Craster Chain Home Low Radar Station
Established during the early years of WW2, the Chain Home radar system encircled the Coast, with the emphasis to the east and south, to protect Britain from attack by sea and air. The Chain Home radar stations featured tall towers that reached far out to sea and the Chain Home Low lower structures that did not reach so far out but which gave greater detail, allowing operators to identify aircraft and ships with greater accuracy. Craster radar station was one of the latter types.
The radar station at Craster is situated a short distance north of the village on top of the whin stone heugh (escarpment) that extends from the village to Dunstanburgh Castle and which slopes gently down to the sea from a high point some 150m from the shore. This location, about 50m above sea level, gives the station a perfect 'view' out to sea.
Photo: Peter Howard
In this view, looking south, the operations block is in the foreground; the antenae was situated on top of this building, thus extending the station's range. The operations block housed the transmitter/receiver equipment, the operating/plotting console, telephone exchange etc.The smaller building, further away, is the generator block or power house. Both buildings are solidly built of reinforced concrete
Accommodation and service buildings were located in the valley on the inland side of the heugh. These buildings were later used as accommodation for Italian prisoners of war.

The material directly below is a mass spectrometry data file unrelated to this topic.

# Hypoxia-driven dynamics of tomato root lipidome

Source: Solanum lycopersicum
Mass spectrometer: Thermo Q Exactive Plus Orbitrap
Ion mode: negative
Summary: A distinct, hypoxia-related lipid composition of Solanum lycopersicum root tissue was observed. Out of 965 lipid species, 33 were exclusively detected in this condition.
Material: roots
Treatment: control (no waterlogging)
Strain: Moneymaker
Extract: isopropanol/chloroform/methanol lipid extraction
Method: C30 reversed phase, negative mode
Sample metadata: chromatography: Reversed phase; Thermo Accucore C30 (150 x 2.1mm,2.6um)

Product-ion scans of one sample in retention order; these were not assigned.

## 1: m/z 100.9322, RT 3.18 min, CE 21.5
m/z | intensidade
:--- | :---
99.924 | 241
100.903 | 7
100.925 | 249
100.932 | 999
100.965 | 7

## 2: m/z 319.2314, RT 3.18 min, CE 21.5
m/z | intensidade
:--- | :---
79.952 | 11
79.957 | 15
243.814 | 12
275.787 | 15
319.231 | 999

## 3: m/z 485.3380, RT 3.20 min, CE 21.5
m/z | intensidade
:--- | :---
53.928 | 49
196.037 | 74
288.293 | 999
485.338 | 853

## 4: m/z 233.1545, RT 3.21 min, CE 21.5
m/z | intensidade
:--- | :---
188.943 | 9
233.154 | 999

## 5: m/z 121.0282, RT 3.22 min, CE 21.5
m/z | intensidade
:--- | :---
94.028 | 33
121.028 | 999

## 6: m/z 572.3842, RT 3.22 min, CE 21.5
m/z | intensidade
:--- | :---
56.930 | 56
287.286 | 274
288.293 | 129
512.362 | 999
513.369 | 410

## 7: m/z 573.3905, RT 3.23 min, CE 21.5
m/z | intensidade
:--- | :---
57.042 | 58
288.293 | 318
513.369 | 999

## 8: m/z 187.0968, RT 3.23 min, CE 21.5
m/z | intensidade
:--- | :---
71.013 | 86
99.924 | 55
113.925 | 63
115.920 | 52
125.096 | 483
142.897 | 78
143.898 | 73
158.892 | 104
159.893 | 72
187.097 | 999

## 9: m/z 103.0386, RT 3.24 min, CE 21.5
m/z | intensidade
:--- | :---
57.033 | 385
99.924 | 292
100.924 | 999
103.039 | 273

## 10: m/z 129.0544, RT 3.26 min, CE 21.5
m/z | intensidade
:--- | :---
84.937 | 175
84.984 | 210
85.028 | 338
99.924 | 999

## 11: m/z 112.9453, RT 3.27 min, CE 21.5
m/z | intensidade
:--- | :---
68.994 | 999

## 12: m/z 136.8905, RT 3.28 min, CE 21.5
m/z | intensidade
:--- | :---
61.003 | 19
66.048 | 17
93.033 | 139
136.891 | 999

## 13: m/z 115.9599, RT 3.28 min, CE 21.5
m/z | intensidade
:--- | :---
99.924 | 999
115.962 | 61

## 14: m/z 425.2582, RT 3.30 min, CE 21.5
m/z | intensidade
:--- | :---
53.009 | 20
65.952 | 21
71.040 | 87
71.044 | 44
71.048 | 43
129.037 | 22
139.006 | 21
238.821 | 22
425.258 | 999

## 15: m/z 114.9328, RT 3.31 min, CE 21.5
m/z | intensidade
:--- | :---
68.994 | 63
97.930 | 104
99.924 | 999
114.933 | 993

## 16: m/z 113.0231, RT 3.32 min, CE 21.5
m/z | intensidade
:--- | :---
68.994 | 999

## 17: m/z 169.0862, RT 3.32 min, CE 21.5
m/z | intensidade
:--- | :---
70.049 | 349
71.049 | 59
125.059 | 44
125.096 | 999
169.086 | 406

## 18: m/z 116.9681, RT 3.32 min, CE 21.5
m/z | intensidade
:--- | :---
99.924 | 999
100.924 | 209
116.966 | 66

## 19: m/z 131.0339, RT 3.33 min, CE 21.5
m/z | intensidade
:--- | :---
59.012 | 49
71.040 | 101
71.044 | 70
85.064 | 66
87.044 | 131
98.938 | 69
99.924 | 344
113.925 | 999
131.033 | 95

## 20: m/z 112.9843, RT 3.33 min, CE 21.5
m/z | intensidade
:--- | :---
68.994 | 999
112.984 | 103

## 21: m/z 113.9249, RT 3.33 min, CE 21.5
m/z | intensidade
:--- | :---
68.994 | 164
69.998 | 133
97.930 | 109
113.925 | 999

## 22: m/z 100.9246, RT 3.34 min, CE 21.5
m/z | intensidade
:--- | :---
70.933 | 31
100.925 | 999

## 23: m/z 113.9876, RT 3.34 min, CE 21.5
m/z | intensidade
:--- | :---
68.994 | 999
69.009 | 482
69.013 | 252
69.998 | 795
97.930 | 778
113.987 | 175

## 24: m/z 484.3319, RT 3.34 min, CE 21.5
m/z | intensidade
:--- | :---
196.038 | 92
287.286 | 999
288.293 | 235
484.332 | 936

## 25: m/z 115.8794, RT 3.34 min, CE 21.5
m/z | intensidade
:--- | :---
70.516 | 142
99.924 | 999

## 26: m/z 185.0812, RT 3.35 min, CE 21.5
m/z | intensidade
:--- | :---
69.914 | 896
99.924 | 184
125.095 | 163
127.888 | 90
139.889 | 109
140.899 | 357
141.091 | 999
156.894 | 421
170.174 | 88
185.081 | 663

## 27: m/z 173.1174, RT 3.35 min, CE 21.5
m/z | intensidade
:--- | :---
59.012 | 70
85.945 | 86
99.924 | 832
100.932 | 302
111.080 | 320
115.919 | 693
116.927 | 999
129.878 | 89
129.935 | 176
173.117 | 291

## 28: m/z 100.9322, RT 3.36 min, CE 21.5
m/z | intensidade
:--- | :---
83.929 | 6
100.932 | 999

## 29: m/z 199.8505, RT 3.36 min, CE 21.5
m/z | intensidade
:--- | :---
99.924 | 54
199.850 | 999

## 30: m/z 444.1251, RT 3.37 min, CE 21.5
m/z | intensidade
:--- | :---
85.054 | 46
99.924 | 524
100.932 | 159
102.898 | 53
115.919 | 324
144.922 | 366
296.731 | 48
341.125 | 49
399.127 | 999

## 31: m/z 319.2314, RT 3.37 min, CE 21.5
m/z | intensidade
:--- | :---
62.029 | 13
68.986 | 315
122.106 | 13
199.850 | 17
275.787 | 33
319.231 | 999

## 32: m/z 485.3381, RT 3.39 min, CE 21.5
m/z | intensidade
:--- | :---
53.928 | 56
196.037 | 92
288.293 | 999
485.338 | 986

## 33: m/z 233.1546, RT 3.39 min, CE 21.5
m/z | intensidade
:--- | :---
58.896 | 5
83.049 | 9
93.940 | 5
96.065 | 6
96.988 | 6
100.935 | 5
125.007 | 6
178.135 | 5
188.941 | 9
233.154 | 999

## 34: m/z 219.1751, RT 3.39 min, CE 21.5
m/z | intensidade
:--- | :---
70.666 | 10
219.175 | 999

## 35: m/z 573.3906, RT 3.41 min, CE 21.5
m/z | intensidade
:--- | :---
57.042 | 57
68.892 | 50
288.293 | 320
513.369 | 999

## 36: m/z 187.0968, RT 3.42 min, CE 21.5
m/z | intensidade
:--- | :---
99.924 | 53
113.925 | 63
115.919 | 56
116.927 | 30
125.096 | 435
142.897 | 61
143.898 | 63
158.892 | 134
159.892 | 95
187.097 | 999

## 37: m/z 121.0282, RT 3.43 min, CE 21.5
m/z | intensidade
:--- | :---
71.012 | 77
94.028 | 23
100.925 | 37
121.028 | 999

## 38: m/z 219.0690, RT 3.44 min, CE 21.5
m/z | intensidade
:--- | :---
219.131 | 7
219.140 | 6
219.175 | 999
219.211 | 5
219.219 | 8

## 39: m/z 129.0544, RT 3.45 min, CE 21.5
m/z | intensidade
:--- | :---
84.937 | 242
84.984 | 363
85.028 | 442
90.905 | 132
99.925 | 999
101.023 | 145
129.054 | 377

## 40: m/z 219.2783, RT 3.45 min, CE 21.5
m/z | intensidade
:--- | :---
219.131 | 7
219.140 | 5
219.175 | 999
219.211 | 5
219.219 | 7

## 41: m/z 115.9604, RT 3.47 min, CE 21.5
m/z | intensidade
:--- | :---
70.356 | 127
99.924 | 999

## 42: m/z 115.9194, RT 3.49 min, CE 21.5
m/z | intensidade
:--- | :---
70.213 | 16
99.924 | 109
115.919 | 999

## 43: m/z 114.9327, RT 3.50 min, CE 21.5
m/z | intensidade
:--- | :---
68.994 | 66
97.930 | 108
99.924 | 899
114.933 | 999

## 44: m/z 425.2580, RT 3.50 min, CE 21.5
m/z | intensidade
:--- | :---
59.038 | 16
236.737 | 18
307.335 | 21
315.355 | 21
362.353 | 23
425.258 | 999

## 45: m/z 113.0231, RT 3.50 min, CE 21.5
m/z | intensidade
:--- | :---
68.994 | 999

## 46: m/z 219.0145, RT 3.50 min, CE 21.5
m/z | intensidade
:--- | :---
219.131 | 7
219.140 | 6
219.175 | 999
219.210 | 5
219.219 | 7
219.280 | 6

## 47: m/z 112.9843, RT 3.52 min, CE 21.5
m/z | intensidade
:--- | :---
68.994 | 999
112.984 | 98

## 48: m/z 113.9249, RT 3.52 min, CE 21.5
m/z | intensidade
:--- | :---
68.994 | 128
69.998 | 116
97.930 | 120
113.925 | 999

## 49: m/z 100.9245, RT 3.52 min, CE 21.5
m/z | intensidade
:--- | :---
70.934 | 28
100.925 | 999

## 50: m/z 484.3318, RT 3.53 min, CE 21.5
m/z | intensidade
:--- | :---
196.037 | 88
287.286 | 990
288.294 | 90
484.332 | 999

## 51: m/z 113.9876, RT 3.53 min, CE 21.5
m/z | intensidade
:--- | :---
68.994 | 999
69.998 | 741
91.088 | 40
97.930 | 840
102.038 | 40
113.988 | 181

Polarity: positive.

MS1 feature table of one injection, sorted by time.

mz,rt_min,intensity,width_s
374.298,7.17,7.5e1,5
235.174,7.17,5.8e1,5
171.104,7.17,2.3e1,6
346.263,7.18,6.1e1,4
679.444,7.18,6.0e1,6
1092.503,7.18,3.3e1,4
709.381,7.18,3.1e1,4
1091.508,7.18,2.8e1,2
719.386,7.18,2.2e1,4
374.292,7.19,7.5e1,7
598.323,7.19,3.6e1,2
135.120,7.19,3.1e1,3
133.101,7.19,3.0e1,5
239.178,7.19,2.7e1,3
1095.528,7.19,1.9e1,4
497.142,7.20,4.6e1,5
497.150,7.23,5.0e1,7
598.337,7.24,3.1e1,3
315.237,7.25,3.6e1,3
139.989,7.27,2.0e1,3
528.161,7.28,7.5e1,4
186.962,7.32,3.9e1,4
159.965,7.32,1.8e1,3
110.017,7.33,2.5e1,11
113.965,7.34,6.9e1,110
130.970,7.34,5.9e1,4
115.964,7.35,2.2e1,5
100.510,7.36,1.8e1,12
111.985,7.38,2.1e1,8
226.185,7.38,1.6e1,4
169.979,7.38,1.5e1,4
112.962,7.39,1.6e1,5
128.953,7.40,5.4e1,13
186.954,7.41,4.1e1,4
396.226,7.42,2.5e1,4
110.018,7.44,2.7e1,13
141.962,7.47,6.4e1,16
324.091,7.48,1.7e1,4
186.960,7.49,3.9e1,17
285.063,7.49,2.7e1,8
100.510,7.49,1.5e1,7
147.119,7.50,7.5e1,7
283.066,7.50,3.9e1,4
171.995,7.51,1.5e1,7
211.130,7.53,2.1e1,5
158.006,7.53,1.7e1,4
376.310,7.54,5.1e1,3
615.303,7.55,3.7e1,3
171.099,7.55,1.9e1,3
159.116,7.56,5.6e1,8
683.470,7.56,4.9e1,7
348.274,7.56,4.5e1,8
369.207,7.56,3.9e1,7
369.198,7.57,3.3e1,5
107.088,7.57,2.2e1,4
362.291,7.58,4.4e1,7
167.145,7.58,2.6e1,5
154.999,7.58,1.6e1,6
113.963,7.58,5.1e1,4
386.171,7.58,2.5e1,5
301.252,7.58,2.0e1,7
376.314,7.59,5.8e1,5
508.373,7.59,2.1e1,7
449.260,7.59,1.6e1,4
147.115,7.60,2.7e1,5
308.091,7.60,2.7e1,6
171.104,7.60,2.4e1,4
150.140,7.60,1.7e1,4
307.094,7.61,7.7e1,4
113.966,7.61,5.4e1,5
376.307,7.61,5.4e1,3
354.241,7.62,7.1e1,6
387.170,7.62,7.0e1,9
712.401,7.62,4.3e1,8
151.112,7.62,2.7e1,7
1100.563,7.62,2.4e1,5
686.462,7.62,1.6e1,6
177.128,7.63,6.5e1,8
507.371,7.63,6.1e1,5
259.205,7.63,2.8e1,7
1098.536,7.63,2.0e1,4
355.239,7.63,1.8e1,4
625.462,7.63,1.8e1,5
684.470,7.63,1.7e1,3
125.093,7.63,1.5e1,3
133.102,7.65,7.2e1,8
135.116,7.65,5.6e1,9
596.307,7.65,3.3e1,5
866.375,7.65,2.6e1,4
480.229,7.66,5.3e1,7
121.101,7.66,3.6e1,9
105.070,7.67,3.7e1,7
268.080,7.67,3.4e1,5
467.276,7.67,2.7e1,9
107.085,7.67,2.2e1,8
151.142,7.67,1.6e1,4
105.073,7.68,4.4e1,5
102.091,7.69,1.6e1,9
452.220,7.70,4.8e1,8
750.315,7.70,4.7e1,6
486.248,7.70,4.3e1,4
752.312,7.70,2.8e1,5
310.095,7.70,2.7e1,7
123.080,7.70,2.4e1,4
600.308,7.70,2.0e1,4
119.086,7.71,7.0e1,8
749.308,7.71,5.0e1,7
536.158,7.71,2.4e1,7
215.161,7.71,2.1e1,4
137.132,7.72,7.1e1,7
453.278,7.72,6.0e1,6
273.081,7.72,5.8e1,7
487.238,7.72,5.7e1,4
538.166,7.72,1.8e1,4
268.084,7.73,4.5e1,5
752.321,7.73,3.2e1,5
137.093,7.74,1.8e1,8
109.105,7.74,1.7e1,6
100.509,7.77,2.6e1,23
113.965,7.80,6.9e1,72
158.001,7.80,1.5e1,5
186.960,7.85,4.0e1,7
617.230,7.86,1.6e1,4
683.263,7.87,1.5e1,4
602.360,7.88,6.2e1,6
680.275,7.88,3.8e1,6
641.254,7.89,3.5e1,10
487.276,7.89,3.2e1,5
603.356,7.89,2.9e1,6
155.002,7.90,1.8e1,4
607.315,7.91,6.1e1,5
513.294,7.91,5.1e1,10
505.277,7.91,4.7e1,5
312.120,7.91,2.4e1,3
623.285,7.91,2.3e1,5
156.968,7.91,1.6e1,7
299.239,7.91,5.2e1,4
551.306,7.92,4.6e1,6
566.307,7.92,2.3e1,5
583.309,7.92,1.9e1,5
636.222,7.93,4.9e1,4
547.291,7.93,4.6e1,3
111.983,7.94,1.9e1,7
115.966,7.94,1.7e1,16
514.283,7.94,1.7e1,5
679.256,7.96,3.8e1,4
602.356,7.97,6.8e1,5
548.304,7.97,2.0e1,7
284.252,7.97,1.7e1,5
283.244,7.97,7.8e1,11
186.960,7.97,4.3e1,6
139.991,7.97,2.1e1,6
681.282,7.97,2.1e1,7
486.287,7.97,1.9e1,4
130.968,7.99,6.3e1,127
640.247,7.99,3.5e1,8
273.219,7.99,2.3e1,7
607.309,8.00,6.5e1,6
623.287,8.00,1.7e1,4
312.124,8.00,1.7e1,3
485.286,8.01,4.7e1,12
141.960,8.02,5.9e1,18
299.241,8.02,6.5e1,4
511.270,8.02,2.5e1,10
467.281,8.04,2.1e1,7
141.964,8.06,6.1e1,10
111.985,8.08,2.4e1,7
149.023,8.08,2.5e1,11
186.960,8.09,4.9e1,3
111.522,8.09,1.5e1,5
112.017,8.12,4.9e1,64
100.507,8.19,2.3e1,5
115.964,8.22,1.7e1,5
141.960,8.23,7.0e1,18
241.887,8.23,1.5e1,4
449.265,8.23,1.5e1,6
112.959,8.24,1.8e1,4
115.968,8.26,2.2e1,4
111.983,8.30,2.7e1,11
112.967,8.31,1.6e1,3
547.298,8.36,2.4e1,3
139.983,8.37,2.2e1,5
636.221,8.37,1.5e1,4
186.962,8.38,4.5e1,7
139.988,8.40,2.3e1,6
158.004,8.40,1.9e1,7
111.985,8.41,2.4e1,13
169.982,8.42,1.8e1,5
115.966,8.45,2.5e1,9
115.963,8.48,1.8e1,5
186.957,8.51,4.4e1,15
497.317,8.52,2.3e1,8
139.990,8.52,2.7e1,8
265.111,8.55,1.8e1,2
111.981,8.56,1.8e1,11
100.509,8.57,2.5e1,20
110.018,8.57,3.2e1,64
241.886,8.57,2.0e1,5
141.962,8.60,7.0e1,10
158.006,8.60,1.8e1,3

In 2003-2005 English Heritage undertook investigations into the radar station and produced the following report by Hunt and Ainsworth:
43/2006 - Craster, Northumberland: An Archaeological Investigation of a World War II Radar Station Complex.
"The two principal buildings of the radar station (the TxRx block and the Standby Set House) are extant and were surveyed in detail. The remains of other buildings which would have formed part of the complex, including the bases of Nissen huts forming the accommodation and ablutions blocks, were also identified. A number of weapons pits sited in strategic locations around the radar station complex were recorded. These contributed to the wider coastal defences of the area. Examination of historic aerial photography revealed the position of some features which no longer survive, for example, barbed-wire entanglements defining the perimeter of the compound. Documentary research demonstrated that the radar station was probably built in late 1941 and continued in operation until July 1944. Subsequently, the radar station buildings and compound were used as a Prisoner of War camp until 1947. Oral testimony was gathered from local people who had been resident in Craster during World War II and this brought to light additional information about the use of the site."
The full report is available for download here.
An account of the station is given on the English Heritage Past Scape site.
The following aerial image of the radar station, a detail of a much larger photograph, shows the site of the station and prisoner of war camp in June 1945.
Source: Lady Sutherland
The larger photograph is made up of many separate images, cut and stuck together to make a coherent whole by Sir Ivan and Lady Sutherland, which extends from Craster to High Newton and from the sea to inland of Embleton. One of the images carries the following number, 106G/UK.24June'45.F/202//54.... Unfortunately the end of the number is covered by another part of the image and may continue for an unknown number of digits.
The following photograph, taken on May 17th 1964 shows the site pretty well cleared, although the two concrete blocks of the station are evident.
Source: lady Sutherland
Northumberland County Archive, Woodhorn, NRO 7159/8/2
Chain Home on Wikipedia